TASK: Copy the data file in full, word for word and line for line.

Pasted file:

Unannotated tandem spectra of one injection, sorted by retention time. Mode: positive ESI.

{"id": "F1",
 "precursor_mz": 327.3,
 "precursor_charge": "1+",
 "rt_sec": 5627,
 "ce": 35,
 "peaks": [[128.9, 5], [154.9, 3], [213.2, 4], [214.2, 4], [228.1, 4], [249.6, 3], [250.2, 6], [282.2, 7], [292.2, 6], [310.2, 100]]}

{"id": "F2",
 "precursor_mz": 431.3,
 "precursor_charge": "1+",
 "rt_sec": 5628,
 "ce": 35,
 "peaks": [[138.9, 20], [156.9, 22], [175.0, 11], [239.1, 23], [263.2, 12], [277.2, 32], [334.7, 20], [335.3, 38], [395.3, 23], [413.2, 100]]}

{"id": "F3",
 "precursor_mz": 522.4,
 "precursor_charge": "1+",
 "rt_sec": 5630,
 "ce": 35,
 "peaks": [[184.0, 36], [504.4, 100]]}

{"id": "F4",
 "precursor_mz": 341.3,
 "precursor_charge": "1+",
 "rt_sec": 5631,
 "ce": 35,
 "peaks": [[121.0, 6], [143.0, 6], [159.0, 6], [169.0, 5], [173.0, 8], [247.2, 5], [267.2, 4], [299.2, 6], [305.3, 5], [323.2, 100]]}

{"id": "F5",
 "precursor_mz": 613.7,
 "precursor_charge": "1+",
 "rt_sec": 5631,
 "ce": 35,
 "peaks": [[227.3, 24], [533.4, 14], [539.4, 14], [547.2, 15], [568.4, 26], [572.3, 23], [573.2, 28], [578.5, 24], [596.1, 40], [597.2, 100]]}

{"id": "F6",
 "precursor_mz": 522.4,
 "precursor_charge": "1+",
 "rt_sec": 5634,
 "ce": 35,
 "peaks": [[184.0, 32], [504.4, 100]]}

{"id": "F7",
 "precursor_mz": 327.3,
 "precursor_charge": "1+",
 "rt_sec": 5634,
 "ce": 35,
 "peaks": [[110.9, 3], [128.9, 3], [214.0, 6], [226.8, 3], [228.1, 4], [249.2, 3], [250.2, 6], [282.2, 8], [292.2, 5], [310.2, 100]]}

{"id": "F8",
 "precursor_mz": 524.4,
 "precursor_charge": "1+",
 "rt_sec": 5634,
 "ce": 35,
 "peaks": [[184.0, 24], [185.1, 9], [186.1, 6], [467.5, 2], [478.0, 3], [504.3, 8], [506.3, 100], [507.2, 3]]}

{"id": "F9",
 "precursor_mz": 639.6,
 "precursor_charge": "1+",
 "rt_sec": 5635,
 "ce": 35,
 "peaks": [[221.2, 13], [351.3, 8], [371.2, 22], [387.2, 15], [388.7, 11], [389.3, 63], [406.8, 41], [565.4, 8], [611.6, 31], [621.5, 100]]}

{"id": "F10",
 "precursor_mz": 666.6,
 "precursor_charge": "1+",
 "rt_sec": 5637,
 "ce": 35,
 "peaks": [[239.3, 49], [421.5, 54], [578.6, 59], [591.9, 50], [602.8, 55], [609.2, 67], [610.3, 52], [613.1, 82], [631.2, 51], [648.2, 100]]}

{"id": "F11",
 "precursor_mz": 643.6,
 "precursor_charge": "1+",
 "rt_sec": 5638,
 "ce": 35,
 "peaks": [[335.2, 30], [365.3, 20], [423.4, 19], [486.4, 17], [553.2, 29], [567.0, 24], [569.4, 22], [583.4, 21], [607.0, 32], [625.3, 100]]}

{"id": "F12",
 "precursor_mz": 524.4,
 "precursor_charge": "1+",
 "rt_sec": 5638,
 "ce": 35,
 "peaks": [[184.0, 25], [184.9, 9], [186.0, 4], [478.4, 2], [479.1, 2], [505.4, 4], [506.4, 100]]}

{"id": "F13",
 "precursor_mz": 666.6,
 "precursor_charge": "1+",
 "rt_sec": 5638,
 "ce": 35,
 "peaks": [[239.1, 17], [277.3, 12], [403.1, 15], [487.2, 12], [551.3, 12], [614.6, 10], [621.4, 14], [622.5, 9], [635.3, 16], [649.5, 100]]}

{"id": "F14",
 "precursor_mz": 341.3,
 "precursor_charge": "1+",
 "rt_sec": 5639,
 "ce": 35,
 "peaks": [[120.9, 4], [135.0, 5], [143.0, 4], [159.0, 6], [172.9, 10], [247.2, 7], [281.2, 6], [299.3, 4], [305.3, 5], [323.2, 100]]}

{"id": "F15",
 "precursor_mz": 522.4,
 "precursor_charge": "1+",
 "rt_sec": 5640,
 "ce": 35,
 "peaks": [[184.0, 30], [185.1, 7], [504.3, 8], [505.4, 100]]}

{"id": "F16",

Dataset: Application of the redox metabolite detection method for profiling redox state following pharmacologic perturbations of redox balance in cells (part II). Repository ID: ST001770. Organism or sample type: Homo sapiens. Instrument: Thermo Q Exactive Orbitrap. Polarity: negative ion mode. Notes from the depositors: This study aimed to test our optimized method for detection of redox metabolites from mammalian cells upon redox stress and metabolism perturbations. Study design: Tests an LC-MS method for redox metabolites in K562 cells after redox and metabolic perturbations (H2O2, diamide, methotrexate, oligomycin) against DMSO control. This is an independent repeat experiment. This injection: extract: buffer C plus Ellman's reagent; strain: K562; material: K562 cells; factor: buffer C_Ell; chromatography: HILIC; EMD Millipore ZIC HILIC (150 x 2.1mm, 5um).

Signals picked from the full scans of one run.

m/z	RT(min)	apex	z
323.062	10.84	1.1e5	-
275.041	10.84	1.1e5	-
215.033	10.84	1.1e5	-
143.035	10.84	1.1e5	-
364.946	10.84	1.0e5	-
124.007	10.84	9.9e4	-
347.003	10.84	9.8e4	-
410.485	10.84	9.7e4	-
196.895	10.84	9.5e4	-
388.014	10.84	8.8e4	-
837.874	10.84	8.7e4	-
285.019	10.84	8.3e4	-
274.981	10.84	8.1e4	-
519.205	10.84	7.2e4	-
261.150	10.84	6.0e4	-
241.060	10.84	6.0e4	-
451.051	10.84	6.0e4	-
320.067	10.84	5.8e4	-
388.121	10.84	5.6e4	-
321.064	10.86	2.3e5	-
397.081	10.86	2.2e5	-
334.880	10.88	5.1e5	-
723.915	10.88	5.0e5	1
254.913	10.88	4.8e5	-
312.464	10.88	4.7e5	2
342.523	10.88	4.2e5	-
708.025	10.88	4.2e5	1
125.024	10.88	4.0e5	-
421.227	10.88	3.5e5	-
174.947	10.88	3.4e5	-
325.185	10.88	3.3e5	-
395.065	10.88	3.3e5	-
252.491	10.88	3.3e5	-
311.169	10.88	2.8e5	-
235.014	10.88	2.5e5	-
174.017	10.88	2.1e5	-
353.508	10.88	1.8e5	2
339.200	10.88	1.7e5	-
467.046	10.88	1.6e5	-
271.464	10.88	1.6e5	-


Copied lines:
Unannotated tandem spectra of one injection, sorted by retention time. Mode: positive ESI.

{"id": "F1",
 "precursor_mz": 327.3,
 "precursor_charge": "1+",
 "rt_sec": 5627,
 "ce": 35,
 "peaks": [[128.9, 5], [154.9, 3], [213.2, 4], [214.2, 4], [228.1, 4], [249.6, 3], [250.2, 6], [282.2, 7], [292.2, 6], [310.2, 100]]}

{"id": "F2",
 "precursor_mz": 431.3,
 "precursor_charge": "1+",
 "rt_sec": 5628,
 "ce": 35,
 "peaks": [[138.9, 20], [156.9, 22], [175.0, 11], [239.1, 23], [263.2, 12], [277.2, 32], [334.7, 20], [335.3, 38], [395.3, 23], [413.2, 100]]}

{"id": "F3",
 "precursor_mz": 522.4,
 "precursor_charge": "1+",
 "rt_sec": 5630,
 "ce": 35,
 "peaks": [[184.0, 36], [504.4, 100]]}

{"id": "F4",
 "precursor_mz": 341.3,
 "precursor_charge": "1+",
 "rt_sec": 5631,
 "ce": 35,
 "peaks": [[121.0, 6], [143.0, 6], [159.0, 6], [169.0, 5], [173.0, 8], [247.2, 5], [267.2, 4], [299.2, 6], [305.3, 5], [323.2, 100]]}

{"id": "F5",
 "precursor_mz": 613.7,
 "precursor_charge": "1+",
 "rt_sec": 5631,
 "ce": 35,
 "peaks": [[227.3, 24], [533.4, 14], [539.4, 14], [547.2, 15], [568.4, 26], [572.3, 23], [573.2, 28], [578.5, 24], [596.1, 40], [597.2, 100]]}

{"id": "F6",
 "precursor_mz": 522.4,
 "precursor_charge": "1+",
 "rt_sec": 5634,
 "ce": 35,
 "peaks": [[184.0, 32], [504.4, 100]]}

{"id": "F7",
 "precursor_mz": 327.3,
 "precursor_charge": "1+",
 "rt_sec": 5634,
 "ce": 35,
 "peaks": [[110.9, 3], [128.9, 3], [214.0, 6], [226.8, 3], [228.1, 4], [249.2, 3], [250.2, 6], [282.2, 8], [292.2, 5], [310.2, 100]]}

{"id": "F8",
 "precursor_mz": 524.4,
 "precursor_charge": "1+",
 "rt_sec": 5634,
 "ce": 35,
 "peaks": [[184.0, 24], [185.1, 9], [186.1, 6], [467.5, 2], [478.0, 3], [504.3, 8], [506.3, 100], [507.2, 3]]}

{"id": "F9",
 "precursor_mz": 639.6,
 "precursor_charge": "1+",
 "rt_sec": 5635,
 "ce": 35,
 "peaks": [[221.2, 13], [351.3, 8], [371.2, 22], [387.2, 15], [388.7, 11], [389.3, 63], [406.8, 41], [565.4, 8], [611.6, 31], [621.5, 100]]}

{"id": "F10",
 "precursor_mz": 666.6,
 "precursor_charge": "1+",
 "rt_sec": 5637,
 "ce": 35,
 "peaks": [[239.3, 49], [421.5, 54], [578.6, 59], [591.9, 50], [602.8, 55], [609.2, 67], [610.3, 52], [613.1, 82], [631.2, 51], [648.2, 100]]}

{"id": "F11",
 "precursor_mz": 643.6,
 "precursor_charge": "1+",
 "rt_sec": 5638,
 "ce": 35,
 "peaks": [[335.2, 30], [365.3, 20], [423.4, 19], [486.4, 17], [553.2, 29], [567.0, 24], [569.4, 22], [583.4, 21], [607.0, 32], [625.3, 100]]}

{"id": "F12",
 "precursor_mz": 524.4,
 "precursor_charge": "1+",
 "rt_sec": 5638,
 "ce": 35,
 "peaks": [[184.0, 25], [184.9, 9], [186.0, 4], [478.4, 2], [479.1, 2], [505.4, 4], [506.4, 100]]}

{"id": "F13",
 "precursor_mz": 666.6,
 "precursor_charge": "1+",
 "rt_sec": 5638,
 "ce": 35,
 "peaks": [[239.1, 17], [277.3, 12], [403.1, 15], [487.2, 12], [551.3, 12], [614.6, 10], [621.4, 14], [622.5, 9], [635.3, 16], [649.5, 100]]}

{"id": "F14",
 "precursor_mz": 341.3,
 "precursor_charge": "1+",
 "rt_sec": 5639,
 "ce": 35,
 "peaks": [[120.9, 4], [135.0, 5], [143.0, 4], [159.0, 6], [172.9, 10], [247.2, 7], [281.2, 6], [299.3, 4], [305.3, 5], [323.2, 100]]}

{"id": "F15",
 "precursor_mz": 522.4,
 "precursor_charge": "1+",
 "rt_sec": 5640,
 "ce": 35,
 "peaks": [[184.0, 30], [185.1, 7], [504.3, 8], [505.4, 100]]}

{"id": "F16",

Dataset: Application of the redox metabolite detection method for profiling redox state following pharmacologic perturbations of redox balance in cells (part II). Repository ID: ST001770. Organism or sample type: Homo sapiens. Instrument: Thermo Q Exactive Orbitrap. Polarity: negative ion mode. Notes from the depositors: This study aimed to test our optimized method for detection of redox metabolites from mammalian cells upon redox stress and metabolism perturbations. Study design: Tests an LC-MS method for redox metabolites in K562 cells after redox and metabolic perturbations (H2O2, diamide, methotrexate, oligomycin) against DMSO control. This is an independent repeat experiment. This injection: extract: buffer C plus Ellman's reagent; strain: K562; material: K562 cells; factor: buffer C_Ell; chromatography: HILIC; EMD Millipore ZIC HILIC (150 x 2.1mm, 5um).

Signals picked from the full scans of one run.

m/z	RT(min)	apex	z
323.062	10.84	1.1e5	-
275.041	10.84	1.1e5	-
215.033	10.84	1.1e5	-
143.035	10.84	1.1e5	-
364.946	10.84	1.0e5	-
124.007	10.84	9.9e4	-
347.003	10.84	9.8e4	-
410.485	10.84	9.7e4	-
196.895	10.84	9.5e4	-
388.014	10.84	8.8e4	-
837.874	10.84	8.7e4	-
285.019	10.84	8.3e4	-
274.981	10.84	8.1e4	-
519.205	10.84	7.2e4	-
261.150	10.84	6.0e4	-
241.060	10.84	6.0e4	-
451.051	10.84	6.0e4	-
320.067	10.84	5.8e4	-
388.121	10.84	5.6e4	-
321.064	10.86	2.3e5	-
397.081	10.86	2.2e5	-
334.880	10.88	5.1e5	-
723.915	10.88	5.0e5	1
254.913	10.88	4.8e5	-
312.464	10.88	4.7e5	2
342.523	10.88	4.2e5	-
708.025	10.88	4.2e5	1
125.024	10.88	4.0e5	-
421.227	10.88	3.5e5	-
174.947	10.88	3.4e5	-
325.185	10.88	3.3e5	-
395.065	10.88	3.3e5	-
252.491	10.88	3.3e5	-
311.169	10.88	2.8e5	-
235.014	10.88	2.5e5	-
174.017	10.88	2.1e5	-
353.508	10.88	1.8e5	2
339.200	10.88	1.7e5	-
467.046	10.88	1.6e5	-
271.464	10.88	1.6e5	-